3. Having apparently made off well financially back in his home country before moving here, he had some money to invest in his two-to-three years of full-fledged efforts to fight for his daughter, so he didn’t work full-time.  Envious I was listening to that facet of his experiences that I cannot relate to, for I’ve had to burn the candle at both ends for the duration, beating myself down doing so.  One thing I could simply concur with was his statement that, “It was a full-time job going through the Courts here.” Well said.
  4. And here, Dear Reader, is the deal breaker, in his favor, something so horribly wrong, that one should applaud the Courts here for their decision. It turns out that after separation, his wife moved back to Australia, leaving him here with his daughter. When his child was a mere three, the mother started writing the Courts and social services warnings that he was molesting their daughter. She made claims from afar that they needed to intervene. Apparently, contact was made, with queries about his behavior, etc. At some point, the wife returned and the allegations continued, enough so that the Courts decided to order a physical exam of the girl, for mother accused him of penetrating their offspring with his fingers, both vaginally and anally. Lo and behold, however, the doctors examinations revealed no foul play, no signs and symptoms whatsoever. His daughter, too, admitted to Court-ordered social services, that, “Mommy told me to say those things.” Combined, that was enough, supposedly, that the Judges awarded FULL CUSTODIAL RIGHTS to the father! Now, even celebrating such a victory does NOT seem even remotely right because it came at the expense of a wee child’s emotional and mental suffering, hardship, challenges. However, kudos must be given to the judicial system for stepping up to the plate for the Aussie dad and his daughter. NO WOMAN DESERVES THE RIGHT TO HAVE DECISION-MAKING POWER OF HER OWN CHILDREN, GIVEN THAT BEHAVIOR (AND NO MAN SHOULD EITHER, IF THE ROLES WERE REVERSED).

His story, tragically arduous, gave me a ray of hope momentarily, as I started this posting back in February of 2017. However, as of June 7, 2017, my situation has dramatically worsened with the latest nonsensical, hurtful, allegations that I’m “planning evil acts”.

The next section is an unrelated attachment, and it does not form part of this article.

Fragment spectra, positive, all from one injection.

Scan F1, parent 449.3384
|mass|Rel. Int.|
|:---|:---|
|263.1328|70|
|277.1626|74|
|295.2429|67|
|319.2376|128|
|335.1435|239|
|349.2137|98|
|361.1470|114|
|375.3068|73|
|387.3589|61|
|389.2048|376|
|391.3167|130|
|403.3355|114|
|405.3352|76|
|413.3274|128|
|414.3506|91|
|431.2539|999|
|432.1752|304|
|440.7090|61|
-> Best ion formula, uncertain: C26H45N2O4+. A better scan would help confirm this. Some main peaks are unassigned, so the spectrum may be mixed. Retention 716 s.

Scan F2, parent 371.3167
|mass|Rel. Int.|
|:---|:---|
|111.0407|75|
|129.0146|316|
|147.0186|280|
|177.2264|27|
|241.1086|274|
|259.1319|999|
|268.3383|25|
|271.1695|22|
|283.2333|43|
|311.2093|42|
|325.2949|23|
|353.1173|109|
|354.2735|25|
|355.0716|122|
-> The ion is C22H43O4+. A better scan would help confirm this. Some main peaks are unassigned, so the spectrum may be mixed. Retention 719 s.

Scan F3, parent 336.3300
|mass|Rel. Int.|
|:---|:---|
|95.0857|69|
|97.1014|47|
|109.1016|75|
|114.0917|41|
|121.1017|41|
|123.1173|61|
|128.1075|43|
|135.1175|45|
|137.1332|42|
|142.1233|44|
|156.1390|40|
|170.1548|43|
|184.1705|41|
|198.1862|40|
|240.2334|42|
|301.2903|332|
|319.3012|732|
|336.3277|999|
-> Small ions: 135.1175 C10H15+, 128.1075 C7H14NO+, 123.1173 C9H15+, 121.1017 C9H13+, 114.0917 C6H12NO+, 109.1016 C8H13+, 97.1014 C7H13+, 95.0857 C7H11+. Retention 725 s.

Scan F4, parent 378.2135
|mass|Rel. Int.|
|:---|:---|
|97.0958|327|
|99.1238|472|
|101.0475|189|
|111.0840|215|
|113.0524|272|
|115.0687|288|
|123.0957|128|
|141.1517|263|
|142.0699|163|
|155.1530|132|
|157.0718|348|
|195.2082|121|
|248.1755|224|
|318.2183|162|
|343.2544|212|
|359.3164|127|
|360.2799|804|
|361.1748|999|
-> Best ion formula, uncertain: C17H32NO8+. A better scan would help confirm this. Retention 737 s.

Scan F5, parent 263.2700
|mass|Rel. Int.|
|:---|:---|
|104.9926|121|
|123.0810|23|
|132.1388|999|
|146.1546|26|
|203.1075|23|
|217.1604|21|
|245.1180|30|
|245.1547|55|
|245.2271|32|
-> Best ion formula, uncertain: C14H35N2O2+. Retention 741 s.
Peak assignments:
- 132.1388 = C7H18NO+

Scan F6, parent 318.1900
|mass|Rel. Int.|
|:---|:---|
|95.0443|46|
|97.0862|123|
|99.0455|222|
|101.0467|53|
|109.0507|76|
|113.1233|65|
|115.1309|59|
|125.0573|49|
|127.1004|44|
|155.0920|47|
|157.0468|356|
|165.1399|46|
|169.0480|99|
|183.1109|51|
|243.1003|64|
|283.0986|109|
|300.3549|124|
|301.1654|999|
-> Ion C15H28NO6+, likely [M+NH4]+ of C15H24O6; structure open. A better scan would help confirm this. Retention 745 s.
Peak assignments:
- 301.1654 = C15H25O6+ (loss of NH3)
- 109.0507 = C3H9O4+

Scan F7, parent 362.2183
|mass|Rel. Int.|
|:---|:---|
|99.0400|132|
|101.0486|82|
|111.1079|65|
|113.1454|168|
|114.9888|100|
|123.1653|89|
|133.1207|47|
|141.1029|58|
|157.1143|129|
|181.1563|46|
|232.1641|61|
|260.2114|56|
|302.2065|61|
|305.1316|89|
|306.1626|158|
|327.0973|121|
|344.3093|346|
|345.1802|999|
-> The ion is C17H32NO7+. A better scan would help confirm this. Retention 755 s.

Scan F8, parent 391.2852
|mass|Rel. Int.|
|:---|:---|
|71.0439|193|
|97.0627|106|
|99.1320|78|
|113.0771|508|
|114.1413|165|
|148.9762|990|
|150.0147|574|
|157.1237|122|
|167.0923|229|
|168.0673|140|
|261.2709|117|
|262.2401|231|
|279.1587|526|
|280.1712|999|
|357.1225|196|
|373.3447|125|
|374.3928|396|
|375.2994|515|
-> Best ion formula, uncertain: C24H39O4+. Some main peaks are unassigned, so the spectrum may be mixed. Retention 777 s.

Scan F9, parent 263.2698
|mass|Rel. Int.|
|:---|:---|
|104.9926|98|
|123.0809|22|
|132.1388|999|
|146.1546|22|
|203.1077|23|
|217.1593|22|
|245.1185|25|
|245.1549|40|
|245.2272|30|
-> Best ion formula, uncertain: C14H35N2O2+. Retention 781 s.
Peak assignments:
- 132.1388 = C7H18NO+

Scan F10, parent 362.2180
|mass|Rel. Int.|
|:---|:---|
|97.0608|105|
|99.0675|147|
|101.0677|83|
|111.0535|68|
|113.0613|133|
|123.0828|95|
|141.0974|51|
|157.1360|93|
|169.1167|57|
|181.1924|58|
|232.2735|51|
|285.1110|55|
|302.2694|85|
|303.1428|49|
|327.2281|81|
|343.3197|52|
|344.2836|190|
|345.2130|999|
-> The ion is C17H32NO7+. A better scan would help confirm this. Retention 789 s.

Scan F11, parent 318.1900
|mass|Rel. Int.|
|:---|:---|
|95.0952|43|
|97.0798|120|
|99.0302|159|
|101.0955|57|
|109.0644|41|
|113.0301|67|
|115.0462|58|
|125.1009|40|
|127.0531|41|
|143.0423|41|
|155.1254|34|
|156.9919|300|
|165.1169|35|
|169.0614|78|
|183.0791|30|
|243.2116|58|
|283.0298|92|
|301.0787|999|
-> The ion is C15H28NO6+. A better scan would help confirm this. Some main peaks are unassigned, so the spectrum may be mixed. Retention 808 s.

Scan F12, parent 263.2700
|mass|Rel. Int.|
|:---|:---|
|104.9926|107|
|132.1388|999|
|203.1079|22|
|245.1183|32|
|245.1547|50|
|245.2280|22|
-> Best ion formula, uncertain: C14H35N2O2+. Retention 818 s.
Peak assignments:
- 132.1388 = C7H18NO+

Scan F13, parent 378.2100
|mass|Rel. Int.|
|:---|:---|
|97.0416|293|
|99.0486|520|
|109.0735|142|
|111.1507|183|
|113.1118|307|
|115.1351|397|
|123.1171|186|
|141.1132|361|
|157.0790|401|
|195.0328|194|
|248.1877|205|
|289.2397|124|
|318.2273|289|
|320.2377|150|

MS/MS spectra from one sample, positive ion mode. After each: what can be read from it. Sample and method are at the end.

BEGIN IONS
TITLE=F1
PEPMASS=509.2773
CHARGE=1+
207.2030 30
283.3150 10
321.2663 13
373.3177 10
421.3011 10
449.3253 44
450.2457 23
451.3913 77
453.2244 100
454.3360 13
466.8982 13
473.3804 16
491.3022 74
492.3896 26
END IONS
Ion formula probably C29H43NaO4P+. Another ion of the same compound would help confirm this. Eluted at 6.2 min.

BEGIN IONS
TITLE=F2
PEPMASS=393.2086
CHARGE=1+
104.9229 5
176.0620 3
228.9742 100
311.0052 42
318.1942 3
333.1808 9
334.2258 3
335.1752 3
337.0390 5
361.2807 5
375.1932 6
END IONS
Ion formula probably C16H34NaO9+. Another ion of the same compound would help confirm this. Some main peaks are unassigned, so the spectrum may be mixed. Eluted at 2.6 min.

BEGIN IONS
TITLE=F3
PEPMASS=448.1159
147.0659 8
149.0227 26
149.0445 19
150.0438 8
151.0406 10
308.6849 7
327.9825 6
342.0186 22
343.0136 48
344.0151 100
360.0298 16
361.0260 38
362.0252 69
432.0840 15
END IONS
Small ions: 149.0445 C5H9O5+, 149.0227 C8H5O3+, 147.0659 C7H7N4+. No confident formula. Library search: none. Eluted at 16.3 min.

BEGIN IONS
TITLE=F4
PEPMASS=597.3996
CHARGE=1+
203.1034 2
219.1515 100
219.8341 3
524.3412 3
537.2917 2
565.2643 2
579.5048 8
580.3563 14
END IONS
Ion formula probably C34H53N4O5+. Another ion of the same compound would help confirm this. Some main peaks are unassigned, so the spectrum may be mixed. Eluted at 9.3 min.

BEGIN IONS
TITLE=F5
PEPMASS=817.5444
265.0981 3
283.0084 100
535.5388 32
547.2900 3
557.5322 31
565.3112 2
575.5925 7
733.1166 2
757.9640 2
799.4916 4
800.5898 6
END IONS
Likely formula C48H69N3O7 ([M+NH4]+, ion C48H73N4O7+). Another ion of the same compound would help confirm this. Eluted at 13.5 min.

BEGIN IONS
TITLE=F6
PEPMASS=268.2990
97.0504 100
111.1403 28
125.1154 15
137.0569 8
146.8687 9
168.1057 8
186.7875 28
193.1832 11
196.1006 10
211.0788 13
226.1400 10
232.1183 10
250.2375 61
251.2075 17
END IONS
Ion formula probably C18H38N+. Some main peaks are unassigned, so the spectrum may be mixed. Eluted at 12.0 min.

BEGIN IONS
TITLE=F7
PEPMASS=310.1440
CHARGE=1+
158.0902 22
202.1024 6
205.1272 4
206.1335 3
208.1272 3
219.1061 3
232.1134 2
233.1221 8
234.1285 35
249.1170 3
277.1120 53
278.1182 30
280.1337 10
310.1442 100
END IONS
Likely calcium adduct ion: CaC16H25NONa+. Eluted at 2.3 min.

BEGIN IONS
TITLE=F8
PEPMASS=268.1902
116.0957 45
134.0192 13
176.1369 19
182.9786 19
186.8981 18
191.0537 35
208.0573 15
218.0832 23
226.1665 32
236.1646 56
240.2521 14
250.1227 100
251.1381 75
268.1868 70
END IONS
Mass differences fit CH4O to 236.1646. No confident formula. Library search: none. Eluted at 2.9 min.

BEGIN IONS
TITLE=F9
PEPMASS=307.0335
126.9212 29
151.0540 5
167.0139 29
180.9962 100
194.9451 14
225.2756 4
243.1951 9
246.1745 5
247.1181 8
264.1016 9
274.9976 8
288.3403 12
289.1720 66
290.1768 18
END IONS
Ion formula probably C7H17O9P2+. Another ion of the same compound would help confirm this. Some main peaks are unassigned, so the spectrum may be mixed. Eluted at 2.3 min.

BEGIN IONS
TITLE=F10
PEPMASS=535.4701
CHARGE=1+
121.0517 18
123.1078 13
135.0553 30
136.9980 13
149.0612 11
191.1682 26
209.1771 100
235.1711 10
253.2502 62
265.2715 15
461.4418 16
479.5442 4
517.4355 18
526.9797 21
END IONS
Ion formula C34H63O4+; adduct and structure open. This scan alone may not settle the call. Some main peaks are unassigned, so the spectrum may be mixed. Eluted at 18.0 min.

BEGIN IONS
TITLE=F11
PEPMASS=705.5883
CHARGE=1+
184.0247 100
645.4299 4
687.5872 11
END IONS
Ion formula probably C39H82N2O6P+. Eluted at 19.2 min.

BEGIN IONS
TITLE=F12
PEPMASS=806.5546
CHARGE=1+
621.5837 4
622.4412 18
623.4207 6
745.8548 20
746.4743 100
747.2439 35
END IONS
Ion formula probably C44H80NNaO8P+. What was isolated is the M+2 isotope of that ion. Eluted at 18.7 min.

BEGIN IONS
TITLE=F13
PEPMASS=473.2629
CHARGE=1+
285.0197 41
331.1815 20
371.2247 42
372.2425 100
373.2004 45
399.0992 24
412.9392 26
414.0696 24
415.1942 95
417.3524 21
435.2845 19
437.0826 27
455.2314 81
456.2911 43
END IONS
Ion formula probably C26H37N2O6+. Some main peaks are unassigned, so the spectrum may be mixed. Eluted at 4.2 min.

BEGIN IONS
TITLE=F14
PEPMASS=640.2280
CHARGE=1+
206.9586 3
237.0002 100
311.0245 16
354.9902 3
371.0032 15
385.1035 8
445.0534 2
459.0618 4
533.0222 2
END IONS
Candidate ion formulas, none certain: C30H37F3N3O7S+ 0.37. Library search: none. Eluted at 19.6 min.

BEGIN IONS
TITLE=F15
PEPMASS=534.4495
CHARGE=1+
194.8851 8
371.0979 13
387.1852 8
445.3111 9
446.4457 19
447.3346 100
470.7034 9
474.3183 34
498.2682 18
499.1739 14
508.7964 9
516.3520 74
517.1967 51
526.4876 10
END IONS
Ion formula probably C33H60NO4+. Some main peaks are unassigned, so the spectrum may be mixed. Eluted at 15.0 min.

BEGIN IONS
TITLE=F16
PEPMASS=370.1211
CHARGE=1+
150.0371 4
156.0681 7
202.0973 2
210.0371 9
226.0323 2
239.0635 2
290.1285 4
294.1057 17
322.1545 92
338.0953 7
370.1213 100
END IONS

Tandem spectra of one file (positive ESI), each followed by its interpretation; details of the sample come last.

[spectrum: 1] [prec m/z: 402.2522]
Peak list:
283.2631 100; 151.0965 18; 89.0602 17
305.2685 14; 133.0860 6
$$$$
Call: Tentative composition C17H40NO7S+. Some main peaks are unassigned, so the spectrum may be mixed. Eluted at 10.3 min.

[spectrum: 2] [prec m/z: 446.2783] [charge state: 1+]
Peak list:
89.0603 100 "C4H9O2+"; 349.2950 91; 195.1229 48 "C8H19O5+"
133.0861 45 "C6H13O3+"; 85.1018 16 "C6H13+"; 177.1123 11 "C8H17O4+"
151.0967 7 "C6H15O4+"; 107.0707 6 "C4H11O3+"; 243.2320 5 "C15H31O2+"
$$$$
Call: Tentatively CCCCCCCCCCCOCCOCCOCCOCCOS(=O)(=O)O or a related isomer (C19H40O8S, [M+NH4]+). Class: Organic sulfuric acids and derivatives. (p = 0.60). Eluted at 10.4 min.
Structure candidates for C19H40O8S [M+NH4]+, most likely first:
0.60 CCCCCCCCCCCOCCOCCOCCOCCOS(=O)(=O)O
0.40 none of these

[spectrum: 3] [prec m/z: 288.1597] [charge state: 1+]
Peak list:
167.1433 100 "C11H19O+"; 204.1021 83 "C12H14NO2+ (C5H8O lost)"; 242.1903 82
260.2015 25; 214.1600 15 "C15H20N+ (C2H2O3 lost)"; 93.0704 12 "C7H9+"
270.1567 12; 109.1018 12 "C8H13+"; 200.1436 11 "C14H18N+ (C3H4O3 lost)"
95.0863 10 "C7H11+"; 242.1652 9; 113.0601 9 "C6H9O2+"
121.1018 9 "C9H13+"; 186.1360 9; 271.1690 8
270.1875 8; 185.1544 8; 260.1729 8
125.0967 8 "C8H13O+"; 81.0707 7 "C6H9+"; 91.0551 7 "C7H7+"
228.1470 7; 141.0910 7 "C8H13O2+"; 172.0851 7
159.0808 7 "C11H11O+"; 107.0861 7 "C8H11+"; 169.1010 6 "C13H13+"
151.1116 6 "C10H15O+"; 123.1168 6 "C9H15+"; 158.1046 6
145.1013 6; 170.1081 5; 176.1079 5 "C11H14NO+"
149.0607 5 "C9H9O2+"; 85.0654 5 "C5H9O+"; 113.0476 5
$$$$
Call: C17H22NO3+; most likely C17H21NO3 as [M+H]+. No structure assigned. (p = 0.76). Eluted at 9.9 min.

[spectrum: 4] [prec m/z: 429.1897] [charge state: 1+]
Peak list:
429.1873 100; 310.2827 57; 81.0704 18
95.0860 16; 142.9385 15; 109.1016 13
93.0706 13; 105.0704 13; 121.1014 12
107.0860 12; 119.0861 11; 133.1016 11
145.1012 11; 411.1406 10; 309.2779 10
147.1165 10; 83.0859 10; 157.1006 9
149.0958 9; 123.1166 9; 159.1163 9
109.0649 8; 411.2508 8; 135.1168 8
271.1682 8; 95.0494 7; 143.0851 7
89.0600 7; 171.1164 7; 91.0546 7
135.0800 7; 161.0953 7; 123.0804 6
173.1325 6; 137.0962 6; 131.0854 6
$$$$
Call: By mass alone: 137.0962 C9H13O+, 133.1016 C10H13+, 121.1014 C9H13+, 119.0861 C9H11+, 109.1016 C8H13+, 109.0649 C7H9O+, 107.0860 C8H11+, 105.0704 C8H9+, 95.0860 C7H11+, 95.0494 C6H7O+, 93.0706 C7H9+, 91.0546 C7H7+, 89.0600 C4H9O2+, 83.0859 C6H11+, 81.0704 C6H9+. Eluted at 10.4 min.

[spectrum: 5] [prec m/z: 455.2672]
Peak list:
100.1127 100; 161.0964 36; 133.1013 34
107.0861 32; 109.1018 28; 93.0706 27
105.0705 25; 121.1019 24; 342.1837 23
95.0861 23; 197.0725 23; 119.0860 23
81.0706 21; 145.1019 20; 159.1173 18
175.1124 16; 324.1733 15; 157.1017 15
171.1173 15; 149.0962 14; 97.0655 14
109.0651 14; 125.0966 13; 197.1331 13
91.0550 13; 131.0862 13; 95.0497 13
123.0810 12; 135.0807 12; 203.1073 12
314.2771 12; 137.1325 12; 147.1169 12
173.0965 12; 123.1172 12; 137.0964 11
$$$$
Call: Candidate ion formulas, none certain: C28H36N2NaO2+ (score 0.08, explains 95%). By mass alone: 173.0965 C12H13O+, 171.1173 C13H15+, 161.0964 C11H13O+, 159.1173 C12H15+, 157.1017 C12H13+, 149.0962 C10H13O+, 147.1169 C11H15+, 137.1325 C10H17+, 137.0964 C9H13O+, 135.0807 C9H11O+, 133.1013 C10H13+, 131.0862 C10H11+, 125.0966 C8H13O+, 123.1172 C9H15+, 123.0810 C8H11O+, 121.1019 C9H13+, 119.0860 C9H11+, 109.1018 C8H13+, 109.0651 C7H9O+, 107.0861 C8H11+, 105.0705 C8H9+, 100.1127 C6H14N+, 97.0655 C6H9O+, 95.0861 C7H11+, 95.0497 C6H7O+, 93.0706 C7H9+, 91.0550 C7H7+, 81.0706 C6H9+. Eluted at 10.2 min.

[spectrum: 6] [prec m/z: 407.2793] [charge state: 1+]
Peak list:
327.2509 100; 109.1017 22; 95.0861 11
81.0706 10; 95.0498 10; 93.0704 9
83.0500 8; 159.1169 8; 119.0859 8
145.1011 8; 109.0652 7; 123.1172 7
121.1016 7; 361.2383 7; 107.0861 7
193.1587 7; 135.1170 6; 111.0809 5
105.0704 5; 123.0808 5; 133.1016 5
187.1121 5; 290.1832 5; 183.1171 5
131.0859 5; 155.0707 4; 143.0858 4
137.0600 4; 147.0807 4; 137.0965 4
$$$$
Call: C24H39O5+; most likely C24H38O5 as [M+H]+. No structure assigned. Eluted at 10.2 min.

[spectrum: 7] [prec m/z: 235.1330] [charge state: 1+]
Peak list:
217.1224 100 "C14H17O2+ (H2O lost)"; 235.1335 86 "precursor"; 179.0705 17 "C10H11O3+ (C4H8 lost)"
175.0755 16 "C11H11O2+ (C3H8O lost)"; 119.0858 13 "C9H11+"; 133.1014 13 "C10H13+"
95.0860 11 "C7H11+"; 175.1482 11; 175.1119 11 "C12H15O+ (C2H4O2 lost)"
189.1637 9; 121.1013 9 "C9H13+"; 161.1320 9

Other postings will be made to explain that all, but suffice it to say that my heart goes out to that Aussie’s daughter.  May she live without scars from the ordeal that was forced upon her by a woman that clearly aimed to destroy her husband.  Does a spouses hatred or vengeful attitude outweigh a child’s rights? Never. A lesson to be learned, indeed.

 

 

 

 

 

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A Bro Hug, Much Appreciated

3.5 years.  That’s the span of hellishness for which I have endured a bombardment of attacks from a particular “source”, and, admittedly, some blows have landed, knocking the wind out of me with force, sending me, buckled over, into the corner of the ring, ready for my cornerman to throw in the towel.

At times, I’ve felt pummeled by such incessant blows, coming in the form of accusations made in court documents.  Other times, a single jab breaks its way through my guard, having been delivered sarcastically or accusingly via text messaging or by email, at times when I have thought things had calmed down, reminding me that the end is not in sight.

Undoubtedly, I’ve bounced back from all, and in the end, I’ll be fine, surviving as best I can, wherever and however I can.

Yet one aspect of the onslaught that has somewhat consistently maintained an echoing presence in my life for these three-plus years of a nastily overwhelming divorce and custody battle is the attacks that claim such things as, “Your friends have turned on you,” “Your so-called friends now know the truth about you” and have allegedly turned their backs, and in family court documents, the regularly employed, “Nobody likes him.”

In fact, in the last year or so, I’ve made acquaintance with a local artist, exchanged numbers, and on the second outing together, gulped incredulously when she stated, bluntly, sitting down for dinner, “So I heard you had an affair on your ex.” Immediately, I refuted such nonsense, rightly so, explaining that no such thing ever transpired, inquiring glumly into the origin of the ridiculous claim, to which she simply replied, “I have my sources in town.”

False accusation number one.